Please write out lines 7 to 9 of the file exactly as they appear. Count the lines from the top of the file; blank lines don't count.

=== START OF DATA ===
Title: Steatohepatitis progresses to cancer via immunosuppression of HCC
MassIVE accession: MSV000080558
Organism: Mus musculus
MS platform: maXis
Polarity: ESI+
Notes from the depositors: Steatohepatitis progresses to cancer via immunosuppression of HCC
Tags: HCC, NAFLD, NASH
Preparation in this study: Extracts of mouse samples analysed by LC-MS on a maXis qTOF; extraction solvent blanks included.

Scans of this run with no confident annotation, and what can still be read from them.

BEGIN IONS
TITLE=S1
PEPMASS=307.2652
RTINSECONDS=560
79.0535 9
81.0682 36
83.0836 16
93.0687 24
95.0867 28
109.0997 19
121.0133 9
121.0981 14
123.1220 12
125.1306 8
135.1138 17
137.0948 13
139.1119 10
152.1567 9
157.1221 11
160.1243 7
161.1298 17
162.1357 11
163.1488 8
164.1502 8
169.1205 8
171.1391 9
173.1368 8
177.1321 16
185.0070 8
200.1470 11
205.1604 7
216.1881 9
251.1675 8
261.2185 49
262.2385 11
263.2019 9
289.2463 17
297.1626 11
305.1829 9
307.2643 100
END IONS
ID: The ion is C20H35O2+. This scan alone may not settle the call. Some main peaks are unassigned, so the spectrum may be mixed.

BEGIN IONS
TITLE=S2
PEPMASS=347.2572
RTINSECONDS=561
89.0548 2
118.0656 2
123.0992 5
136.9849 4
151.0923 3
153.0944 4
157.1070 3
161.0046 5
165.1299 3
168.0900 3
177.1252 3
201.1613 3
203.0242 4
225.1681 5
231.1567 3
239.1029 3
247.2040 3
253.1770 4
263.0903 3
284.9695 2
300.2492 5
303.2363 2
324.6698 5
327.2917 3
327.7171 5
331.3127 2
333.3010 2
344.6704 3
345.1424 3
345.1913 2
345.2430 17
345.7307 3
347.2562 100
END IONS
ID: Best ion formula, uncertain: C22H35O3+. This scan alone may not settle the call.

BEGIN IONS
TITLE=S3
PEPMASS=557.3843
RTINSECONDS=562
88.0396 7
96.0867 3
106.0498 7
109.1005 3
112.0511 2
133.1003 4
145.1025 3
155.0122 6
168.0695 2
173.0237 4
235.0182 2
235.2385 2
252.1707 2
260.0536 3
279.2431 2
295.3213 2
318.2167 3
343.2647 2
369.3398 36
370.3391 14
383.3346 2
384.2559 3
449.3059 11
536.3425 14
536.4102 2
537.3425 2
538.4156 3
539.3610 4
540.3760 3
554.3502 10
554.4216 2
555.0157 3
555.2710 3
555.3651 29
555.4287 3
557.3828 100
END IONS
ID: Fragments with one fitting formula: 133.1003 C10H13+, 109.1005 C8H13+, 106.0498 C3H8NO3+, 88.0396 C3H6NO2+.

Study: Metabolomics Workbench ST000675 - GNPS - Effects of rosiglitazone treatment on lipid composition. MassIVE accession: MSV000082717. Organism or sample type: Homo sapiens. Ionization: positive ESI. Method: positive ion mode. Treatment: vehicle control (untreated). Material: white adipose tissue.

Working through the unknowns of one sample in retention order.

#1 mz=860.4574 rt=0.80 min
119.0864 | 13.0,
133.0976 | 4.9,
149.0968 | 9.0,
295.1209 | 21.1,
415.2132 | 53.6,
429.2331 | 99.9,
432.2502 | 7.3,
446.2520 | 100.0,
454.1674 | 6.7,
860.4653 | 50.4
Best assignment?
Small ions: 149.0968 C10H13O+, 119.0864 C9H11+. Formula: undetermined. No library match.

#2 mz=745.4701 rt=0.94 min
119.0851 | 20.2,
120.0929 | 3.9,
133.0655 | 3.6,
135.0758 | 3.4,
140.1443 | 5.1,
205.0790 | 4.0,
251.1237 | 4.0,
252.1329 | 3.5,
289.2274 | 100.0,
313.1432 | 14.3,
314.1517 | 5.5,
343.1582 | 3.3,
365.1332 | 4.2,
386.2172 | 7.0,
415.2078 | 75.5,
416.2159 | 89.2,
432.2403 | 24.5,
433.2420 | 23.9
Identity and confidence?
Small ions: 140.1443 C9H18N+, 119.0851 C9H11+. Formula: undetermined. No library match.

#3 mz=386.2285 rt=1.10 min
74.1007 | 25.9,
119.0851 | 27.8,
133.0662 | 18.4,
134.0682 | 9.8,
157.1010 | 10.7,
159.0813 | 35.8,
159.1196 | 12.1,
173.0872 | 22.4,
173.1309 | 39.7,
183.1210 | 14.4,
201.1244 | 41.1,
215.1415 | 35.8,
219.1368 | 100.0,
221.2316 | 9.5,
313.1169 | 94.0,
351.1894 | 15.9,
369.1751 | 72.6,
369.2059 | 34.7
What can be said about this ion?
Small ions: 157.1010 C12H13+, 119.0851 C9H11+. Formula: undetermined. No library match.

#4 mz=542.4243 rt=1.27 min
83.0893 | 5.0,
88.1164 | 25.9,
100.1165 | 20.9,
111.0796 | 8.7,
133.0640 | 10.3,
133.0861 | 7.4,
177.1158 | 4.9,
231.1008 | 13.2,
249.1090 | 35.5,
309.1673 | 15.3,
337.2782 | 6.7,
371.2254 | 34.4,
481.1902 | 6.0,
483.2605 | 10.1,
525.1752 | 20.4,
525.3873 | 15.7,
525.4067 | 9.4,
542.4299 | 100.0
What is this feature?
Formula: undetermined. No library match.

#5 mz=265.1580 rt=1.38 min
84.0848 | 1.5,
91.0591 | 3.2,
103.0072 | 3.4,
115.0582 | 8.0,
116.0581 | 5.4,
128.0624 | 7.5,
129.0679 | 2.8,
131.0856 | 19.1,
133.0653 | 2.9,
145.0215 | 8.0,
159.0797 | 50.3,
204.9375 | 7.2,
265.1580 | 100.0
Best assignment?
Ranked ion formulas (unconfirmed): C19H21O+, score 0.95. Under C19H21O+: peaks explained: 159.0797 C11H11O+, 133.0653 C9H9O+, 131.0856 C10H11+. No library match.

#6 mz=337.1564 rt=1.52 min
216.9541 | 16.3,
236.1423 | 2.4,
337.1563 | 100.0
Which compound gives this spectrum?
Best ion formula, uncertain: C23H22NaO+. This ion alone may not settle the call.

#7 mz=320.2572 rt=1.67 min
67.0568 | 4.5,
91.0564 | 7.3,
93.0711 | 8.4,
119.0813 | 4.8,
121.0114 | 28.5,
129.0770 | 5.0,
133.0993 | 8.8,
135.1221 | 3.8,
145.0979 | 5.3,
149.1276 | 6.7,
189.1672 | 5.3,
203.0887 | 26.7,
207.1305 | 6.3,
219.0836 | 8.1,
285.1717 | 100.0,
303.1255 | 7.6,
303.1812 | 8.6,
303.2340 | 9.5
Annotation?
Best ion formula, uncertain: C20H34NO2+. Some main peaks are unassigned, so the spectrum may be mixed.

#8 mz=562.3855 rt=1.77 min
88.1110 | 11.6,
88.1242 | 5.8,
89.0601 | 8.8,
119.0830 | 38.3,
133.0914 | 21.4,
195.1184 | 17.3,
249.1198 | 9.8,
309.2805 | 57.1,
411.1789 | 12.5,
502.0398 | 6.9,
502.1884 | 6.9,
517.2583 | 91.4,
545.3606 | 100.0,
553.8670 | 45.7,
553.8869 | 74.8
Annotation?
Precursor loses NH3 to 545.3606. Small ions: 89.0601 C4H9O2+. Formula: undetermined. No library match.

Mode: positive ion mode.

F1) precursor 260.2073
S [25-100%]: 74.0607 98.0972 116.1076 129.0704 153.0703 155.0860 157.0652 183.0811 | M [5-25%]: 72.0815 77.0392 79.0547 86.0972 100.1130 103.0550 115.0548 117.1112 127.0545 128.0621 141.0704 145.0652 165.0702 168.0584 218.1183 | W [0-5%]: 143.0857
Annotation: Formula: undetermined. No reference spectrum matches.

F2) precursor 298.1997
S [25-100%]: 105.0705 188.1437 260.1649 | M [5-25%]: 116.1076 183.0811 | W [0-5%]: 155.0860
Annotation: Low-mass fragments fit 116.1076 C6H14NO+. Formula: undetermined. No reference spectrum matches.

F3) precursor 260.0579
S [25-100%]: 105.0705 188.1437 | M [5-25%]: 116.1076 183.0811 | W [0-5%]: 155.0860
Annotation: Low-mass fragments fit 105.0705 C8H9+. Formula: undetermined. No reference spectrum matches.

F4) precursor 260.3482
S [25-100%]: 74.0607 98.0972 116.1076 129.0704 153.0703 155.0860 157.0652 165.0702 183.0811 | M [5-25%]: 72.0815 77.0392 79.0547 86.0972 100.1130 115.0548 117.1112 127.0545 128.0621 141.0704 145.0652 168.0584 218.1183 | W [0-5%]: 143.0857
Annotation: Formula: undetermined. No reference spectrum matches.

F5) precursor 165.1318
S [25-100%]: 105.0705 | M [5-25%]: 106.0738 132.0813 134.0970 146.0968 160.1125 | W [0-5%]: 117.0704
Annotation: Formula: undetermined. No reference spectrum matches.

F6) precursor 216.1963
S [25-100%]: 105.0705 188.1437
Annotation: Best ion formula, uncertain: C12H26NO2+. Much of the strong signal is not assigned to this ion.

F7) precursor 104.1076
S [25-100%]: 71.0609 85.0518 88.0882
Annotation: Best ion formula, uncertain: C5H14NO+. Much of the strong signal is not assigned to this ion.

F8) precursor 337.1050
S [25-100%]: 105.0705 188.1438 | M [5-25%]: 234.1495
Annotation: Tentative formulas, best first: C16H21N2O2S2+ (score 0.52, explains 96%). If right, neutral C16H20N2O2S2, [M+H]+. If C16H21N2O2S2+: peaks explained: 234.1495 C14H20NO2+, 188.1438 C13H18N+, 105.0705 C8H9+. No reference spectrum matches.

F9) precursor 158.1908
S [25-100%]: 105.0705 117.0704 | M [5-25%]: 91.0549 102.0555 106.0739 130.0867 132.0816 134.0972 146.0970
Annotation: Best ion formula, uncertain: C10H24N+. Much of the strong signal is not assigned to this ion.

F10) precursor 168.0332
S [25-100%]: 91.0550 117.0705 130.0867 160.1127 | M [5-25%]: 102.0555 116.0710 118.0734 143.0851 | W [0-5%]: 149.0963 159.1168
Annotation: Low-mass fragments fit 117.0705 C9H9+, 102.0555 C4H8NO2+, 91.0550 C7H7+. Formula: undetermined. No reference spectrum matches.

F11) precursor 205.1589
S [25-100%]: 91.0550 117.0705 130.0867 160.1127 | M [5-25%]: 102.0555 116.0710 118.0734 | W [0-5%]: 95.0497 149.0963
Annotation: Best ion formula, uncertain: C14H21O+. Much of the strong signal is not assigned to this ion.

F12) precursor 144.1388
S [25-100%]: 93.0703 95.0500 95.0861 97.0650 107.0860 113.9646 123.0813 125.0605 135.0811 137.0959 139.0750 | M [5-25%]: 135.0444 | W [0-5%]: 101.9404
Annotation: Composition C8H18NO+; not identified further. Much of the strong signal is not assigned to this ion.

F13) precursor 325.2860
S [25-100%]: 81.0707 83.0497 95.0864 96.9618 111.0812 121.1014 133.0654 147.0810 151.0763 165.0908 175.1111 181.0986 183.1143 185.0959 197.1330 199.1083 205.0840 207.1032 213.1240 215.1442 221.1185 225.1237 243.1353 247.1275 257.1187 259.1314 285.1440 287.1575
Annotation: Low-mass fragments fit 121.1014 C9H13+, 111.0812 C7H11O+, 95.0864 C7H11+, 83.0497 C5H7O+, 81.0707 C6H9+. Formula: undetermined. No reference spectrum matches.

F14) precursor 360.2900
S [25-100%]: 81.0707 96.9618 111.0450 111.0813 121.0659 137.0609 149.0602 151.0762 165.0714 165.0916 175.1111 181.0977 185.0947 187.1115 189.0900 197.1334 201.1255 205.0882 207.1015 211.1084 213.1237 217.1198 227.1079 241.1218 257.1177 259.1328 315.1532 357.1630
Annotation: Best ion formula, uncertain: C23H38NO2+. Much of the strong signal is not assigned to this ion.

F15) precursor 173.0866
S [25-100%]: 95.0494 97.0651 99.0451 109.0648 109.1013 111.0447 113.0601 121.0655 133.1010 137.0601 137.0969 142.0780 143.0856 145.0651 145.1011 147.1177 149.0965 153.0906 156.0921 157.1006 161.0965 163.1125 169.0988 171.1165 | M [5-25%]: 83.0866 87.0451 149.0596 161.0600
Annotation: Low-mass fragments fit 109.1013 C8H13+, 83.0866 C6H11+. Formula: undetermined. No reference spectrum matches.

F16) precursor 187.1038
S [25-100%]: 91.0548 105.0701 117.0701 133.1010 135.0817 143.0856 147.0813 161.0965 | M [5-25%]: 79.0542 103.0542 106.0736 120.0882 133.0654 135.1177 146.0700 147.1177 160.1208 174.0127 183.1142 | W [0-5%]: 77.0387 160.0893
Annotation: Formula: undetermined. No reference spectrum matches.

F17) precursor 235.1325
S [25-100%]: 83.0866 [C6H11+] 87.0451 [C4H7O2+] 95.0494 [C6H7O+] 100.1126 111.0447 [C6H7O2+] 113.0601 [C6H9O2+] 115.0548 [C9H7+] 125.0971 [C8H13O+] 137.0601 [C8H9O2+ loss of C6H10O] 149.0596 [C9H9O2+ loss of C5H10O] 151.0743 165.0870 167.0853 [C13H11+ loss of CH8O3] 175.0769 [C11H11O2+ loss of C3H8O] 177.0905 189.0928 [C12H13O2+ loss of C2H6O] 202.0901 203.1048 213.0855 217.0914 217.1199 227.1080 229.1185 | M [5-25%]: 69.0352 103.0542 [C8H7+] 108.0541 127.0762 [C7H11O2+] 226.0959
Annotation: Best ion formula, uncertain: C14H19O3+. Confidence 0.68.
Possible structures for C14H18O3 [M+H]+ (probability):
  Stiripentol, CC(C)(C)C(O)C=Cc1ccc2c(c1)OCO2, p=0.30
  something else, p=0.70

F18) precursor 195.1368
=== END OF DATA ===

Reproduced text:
Tags: HCC, NAFLD, NASH
Preparation in this study: Extracts of mouse samples analysed by LC-MS on a maXis qTOF; extraction solvent blanks included.

Scans of this run with no confident annotation, and what can still be read from them.